A Quick PR Guide to Pitching Under Embargo

Our PR clients have had big news to share this year and, along with it, our public relations team has had the opportunity to pitch news to reporters under embargo.

In the world of media relations, an embargo is when you share news in advance of its release date with a provision that keeps reporters from covering the news until a specific date and time. The primary driver for doing this is to have multiple pieces of coverage that publish the minute your news goes live.

My friend and former colleague, Jennifer Edgerly, Senior Director of Communications at EverFi, and I recently discussed embargoes and how this media strategy is often misunderstood. I invited her to sit down and chat with me about best practices for embargo pitching.

Q: What is the difference between an embargo and an exclusive?

A: Exclusives limit you to sharing the news with just one news outlet – you promise one specific publication that they and they alone will publish your news at an agreed upon date and time. News under embargo can be pitched to countless reporters who then accept (or pass) on the story. If they like what they see, they will then agree to hold the news until an established date and time of your choosing.

Q: So, what are some things to think about if you’re considering releasing news under embargo?

A: Embargoes can be particularly effective when you’ve got a big announcement and want to give the journalist(s) time to review the content, conduct interviews, and write their story in advance. The idea behind an embargo is that you are giving the journalist a head start, with the ultimate goal being that the story would publish just after your news goes live. This extra time generally also leads to a better, more fully-featured and well-thought-out story.

Note that the keyword here is “news.” If you want reporters to be interested you have to be giving them something that is newsworthy and not just general thought leadership. Product launches, significant new hire announcements, and compelling survey or research results all make for interesting topics.

Q: How do you keep everyone on the same page?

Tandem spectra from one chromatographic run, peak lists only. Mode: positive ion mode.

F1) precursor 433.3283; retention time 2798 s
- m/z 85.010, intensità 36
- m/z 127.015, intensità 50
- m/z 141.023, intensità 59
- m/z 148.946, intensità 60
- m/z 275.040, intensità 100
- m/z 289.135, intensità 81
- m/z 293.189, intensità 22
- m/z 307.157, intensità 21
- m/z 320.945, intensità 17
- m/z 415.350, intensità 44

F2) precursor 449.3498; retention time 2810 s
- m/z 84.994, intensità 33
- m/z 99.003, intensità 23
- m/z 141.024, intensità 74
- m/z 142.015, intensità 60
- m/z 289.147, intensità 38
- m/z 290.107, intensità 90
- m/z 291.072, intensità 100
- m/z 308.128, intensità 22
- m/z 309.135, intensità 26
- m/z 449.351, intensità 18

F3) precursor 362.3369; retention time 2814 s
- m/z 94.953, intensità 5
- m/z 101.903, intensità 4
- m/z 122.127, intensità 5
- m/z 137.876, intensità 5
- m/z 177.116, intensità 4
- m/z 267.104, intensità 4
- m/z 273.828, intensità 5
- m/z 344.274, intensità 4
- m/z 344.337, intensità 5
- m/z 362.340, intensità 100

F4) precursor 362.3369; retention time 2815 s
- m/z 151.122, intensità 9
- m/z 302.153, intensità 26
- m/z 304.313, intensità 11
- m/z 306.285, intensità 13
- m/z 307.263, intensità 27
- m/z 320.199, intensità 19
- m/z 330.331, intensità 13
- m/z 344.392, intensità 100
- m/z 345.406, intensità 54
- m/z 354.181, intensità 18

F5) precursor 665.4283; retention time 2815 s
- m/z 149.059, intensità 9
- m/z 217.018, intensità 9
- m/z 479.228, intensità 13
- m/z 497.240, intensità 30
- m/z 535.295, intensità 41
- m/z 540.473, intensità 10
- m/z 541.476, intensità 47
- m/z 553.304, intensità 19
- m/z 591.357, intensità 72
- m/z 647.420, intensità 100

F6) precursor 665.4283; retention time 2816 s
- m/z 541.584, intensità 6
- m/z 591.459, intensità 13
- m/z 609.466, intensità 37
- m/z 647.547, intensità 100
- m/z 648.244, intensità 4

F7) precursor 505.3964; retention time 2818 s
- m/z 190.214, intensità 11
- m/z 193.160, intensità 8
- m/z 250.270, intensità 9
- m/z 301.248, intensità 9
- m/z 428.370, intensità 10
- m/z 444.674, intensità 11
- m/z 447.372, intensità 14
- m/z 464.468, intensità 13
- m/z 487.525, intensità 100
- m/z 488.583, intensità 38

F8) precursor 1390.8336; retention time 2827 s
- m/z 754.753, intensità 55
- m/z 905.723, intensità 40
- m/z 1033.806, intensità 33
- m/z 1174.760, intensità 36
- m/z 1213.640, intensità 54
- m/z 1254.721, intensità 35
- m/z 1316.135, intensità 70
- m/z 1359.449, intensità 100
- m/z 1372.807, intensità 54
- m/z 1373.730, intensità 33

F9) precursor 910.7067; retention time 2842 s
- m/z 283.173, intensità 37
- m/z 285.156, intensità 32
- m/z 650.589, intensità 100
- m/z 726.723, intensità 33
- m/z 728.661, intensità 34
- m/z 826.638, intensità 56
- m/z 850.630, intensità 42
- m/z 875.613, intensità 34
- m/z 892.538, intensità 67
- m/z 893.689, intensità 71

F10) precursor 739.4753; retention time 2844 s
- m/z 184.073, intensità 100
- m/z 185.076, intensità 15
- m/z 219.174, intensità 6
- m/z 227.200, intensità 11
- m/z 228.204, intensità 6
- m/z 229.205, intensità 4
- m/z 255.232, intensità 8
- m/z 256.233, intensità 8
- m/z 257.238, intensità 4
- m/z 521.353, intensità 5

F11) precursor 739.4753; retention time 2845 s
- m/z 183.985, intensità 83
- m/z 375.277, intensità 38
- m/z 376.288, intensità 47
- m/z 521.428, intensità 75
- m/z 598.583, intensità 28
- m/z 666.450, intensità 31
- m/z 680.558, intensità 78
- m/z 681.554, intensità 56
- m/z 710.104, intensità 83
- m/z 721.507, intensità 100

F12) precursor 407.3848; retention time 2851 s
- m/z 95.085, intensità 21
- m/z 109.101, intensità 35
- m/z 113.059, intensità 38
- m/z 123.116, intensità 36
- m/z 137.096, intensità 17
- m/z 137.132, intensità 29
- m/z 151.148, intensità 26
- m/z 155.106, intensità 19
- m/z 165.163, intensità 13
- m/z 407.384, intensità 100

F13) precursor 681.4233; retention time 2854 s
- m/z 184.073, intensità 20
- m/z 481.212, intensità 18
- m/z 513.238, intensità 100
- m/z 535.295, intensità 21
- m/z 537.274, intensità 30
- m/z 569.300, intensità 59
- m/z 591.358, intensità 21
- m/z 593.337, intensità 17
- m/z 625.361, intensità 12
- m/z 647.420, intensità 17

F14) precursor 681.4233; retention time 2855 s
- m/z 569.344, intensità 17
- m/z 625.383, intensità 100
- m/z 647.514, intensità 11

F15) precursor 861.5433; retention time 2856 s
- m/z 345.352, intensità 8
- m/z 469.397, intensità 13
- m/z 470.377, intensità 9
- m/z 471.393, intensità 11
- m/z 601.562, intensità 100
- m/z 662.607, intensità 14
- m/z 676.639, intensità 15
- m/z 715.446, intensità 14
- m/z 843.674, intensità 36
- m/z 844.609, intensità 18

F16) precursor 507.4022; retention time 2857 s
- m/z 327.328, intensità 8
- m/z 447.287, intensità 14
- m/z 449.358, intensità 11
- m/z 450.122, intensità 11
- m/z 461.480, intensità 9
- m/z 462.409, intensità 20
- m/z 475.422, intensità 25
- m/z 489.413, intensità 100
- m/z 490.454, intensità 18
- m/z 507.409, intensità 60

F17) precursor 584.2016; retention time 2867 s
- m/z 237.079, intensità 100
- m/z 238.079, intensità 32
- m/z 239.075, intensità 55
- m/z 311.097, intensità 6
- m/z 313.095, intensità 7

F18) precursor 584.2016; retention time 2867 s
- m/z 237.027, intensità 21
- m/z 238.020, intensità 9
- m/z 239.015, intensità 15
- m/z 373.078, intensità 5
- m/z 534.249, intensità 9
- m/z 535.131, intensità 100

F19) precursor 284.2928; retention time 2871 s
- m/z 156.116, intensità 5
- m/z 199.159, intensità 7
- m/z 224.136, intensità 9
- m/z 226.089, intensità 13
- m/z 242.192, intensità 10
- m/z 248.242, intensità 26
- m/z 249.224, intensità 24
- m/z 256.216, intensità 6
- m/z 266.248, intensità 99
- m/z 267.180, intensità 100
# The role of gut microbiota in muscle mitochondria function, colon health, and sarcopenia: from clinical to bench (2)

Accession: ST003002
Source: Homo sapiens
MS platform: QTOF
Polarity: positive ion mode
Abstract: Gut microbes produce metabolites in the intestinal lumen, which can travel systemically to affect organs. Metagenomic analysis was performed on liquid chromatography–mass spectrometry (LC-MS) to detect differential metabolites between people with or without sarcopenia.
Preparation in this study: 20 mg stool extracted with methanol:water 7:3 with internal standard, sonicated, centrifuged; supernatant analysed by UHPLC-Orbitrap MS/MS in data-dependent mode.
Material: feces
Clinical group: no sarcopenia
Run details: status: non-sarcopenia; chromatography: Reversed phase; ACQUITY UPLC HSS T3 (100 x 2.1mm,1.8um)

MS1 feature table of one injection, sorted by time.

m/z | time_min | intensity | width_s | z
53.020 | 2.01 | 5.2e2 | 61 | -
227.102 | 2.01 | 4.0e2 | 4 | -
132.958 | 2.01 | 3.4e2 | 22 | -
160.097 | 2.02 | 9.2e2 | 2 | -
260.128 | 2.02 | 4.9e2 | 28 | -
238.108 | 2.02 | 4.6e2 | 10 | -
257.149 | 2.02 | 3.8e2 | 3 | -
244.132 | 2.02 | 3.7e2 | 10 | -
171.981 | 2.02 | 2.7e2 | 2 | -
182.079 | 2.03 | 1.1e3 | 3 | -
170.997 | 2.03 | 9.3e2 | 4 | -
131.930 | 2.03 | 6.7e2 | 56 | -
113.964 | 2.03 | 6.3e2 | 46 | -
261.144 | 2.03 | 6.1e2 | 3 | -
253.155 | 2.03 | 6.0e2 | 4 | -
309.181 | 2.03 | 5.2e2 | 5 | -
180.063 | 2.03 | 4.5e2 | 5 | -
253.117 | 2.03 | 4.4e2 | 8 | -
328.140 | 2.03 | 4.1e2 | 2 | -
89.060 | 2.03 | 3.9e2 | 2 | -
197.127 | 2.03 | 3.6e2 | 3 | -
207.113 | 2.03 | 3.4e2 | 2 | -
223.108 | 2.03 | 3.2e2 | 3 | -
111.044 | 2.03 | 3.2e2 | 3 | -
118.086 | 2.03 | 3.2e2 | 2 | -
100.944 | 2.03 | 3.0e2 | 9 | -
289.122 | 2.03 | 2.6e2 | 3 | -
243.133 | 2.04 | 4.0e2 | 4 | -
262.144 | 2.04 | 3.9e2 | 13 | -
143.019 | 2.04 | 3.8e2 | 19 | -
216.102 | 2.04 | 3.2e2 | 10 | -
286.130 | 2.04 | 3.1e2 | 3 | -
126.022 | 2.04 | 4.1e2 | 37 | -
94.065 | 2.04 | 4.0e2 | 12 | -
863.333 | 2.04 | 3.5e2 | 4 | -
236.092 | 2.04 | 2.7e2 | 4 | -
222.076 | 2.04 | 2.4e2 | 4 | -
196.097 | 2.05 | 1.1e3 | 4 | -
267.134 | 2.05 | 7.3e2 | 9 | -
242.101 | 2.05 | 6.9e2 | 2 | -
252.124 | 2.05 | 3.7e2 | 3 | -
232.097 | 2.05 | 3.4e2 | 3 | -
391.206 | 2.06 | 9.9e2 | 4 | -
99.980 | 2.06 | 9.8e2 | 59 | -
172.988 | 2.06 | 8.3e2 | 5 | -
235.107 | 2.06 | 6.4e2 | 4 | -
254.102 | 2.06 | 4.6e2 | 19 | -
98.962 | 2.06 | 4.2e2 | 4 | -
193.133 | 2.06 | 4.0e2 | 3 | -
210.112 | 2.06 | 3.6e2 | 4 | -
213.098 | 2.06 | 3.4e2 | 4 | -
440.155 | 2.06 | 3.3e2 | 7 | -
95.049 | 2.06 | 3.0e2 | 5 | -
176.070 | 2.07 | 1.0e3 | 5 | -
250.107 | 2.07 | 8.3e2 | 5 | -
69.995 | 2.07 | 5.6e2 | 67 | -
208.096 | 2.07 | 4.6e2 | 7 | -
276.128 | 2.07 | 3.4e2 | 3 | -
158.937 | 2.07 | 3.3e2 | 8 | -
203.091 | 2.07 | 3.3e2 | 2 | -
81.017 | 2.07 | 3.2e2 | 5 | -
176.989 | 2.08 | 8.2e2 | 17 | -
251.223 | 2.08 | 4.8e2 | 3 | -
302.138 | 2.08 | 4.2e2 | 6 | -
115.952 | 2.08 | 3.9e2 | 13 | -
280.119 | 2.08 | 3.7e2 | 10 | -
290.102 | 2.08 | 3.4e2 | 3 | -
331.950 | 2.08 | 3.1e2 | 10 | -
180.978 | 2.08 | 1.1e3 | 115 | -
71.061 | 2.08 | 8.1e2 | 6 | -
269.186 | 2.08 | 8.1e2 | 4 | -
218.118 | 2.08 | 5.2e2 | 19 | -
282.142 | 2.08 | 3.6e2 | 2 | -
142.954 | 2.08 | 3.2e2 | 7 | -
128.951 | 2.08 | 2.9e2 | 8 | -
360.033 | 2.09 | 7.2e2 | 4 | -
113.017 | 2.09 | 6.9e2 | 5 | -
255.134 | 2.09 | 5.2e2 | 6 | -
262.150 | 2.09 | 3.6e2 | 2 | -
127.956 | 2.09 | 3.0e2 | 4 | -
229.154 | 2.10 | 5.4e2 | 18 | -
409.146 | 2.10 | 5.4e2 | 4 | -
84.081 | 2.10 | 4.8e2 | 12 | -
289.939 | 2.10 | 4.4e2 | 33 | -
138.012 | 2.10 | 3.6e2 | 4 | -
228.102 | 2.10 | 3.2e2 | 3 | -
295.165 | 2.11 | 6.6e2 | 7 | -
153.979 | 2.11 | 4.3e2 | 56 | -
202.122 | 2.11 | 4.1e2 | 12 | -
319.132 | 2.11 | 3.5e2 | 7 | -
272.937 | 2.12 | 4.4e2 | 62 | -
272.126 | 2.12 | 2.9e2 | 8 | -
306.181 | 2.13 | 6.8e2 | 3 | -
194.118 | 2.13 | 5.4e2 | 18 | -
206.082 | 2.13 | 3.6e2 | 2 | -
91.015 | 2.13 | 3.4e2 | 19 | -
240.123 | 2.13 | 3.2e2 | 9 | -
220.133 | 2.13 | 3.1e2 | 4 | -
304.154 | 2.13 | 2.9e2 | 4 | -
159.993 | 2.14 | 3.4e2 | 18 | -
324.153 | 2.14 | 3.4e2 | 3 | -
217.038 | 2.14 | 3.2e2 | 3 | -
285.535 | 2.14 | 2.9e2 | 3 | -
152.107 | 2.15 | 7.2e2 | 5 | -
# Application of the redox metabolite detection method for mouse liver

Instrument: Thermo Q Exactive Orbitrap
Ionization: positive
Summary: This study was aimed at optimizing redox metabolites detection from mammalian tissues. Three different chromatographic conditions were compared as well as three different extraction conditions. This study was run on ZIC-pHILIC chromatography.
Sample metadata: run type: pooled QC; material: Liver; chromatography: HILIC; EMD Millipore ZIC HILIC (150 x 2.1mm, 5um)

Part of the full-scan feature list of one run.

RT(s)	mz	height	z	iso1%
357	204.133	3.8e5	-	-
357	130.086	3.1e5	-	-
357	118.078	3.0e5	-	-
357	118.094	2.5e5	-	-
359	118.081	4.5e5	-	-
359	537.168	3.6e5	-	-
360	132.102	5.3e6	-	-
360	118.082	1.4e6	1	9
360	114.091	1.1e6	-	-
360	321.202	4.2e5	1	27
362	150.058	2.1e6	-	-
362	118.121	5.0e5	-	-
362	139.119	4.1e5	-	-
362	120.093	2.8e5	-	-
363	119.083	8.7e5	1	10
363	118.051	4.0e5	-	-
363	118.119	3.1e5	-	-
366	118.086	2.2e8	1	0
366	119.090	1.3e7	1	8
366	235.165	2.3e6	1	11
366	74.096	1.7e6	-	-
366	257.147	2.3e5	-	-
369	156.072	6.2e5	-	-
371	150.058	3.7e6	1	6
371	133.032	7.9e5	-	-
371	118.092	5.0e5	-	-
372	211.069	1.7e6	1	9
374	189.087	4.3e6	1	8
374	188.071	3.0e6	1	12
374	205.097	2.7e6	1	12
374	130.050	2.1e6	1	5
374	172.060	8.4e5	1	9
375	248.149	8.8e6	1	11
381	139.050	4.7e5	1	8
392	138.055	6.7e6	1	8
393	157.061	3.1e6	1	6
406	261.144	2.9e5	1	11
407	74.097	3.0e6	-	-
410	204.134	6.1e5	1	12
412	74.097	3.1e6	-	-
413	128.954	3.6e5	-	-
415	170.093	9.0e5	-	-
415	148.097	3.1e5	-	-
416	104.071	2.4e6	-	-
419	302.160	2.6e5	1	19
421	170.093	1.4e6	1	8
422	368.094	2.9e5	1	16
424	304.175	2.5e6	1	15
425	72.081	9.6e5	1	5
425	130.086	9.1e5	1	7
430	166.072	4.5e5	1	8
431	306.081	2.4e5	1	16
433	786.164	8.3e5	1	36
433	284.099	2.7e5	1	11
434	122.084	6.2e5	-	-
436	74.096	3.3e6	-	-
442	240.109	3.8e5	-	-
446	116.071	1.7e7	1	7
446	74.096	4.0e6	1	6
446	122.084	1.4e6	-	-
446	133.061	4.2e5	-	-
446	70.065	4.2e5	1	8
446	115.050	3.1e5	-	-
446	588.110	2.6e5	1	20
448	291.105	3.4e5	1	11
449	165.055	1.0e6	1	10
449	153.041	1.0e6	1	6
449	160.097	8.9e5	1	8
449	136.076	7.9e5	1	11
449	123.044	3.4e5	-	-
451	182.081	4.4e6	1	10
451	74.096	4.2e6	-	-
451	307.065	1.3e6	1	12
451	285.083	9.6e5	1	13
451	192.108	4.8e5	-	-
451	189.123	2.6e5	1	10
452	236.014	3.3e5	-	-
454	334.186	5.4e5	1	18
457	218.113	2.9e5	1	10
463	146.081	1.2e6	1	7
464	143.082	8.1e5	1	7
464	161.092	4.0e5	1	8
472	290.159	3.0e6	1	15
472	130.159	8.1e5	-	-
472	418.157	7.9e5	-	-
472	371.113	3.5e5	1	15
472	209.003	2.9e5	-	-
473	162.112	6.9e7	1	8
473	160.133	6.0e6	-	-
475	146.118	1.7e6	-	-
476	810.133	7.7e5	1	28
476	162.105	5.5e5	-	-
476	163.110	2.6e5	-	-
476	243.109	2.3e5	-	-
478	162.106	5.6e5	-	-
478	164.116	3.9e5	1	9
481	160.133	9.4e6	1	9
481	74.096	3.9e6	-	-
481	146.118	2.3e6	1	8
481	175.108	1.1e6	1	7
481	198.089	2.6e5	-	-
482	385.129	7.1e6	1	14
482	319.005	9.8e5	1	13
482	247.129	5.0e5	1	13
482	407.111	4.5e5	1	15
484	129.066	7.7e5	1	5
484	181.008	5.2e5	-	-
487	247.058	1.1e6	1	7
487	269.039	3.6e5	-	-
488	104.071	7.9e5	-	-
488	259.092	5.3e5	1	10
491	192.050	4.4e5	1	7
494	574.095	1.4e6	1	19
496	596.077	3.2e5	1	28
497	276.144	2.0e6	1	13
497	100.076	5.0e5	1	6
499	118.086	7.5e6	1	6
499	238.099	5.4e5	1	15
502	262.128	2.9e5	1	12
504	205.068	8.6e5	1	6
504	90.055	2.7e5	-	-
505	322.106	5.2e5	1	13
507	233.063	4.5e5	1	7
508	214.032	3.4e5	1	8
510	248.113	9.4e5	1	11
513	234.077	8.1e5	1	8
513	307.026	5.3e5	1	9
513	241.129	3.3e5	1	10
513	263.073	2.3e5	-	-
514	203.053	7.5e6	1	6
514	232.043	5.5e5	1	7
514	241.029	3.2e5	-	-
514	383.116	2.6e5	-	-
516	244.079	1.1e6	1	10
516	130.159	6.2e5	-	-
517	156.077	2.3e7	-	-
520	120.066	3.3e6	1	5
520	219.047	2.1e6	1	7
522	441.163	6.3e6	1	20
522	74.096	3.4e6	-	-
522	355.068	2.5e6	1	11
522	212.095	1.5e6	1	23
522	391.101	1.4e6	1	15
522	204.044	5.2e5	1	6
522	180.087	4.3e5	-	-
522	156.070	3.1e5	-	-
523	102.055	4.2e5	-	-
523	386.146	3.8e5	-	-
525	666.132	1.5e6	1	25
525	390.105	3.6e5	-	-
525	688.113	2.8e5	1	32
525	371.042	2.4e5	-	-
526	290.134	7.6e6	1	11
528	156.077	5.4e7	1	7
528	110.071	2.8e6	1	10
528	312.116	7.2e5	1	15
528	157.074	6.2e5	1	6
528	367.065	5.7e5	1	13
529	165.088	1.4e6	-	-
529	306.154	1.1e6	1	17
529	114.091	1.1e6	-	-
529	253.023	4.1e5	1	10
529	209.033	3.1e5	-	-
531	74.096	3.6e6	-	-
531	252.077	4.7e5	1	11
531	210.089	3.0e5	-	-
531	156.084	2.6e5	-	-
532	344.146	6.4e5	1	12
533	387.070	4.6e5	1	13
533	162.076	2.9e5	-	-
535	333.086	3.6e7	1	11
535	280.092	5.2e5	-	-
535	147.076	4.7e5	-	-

A: Once you’ve decided to pursue pitching under embargo, it’s crucial to have open and transparent communication with reporters. Make sure that the date and time the embargo lifts is clear in every communication and on every piece of content they receive – emails, press releases, etc. Be sure to let reporters know if the collateral you are sharing with them is final or if there may be changes (hopefully minor) between when they receive the documents and when the news goes live.

Q: How much should you share?

A: The amount of information you need to include in your initial email pitch largely depends on how well-known your company is. If you are pitching an embargoed announcement from, let’s say, Apple, you likely don’t have to say much more in your initial email than “Apple has a big announcement coming out on (date)” and “would you be interested in seeing an advance copy under embargo?”

However, not every company is Apple, and oftentimes it’ll be necessary to include some key points in your email that get the reporter interested without giving away so much that they guess your news and run with it in advance. Once you get the “yes” you were after, be sure to reiterate the embargo date and time in your follow-up email, which should also include all of the necessary materials to help the reporter flesh out their story.

It should also be noted that sometimes a reporter may go rogue and break an embargo. This situation is rare as it can destroy a relationship between a journalist and a source/company but it is a possibility. If you find yourself in this unlucky situation, the best thing you can do is make sure you have a trail to show that the embargo terms were accepted and communicate the news to your internal stakeholders/client as soon as possible, openly and honestly. Sadly, there are not many options when this happens, but most journalists respect embargoes.

Q: What contingencies should you plan for?

A: In an ideal world, all will go according to plan, reporters will accept and honor the embargo, and your company’s news will go out at the exact time it was slated for. Sadly, we don’t live in an ideal world and sometimes things do change, embargo dates get shifted, and release times get pushed later.

Don’t panic! Instead, contact the reporter(s) you’ve been in touch with as soon as possible. Be as open and transparent as you can be. Don’t try to disguise what’s happening, don’t make excuses, and definitely don’t lie! Most reporters are just trying to do their job and aren’t out to sabotage you or your story.

Unfortunately, sometimes what happens next is out of your control. Occasionally there may be the odd reporter who decides they are no longer willing to hold the story and they are going to press no matter what. If you find yourself in that situation, my best advice is to take a deep breath and pour yourself a stiff drink.

Q: What shouldn’t you do during this process?

A: You should never break the embargo by giving someone else exclusive access. To me this is inconceivable because my success as a PR professional is directly tied to my relationships with reporters and their ability to trust me.

It’s our job as PR pros to educate our clients (or internal stakeholders) about what it means to pitch under embargo and to get them to agree with the strategy. Not every announcement is worthy of an embargo, but when you have big news, embargoes can be incredibly effective in giving you a significant coverage boost on the day the news drops.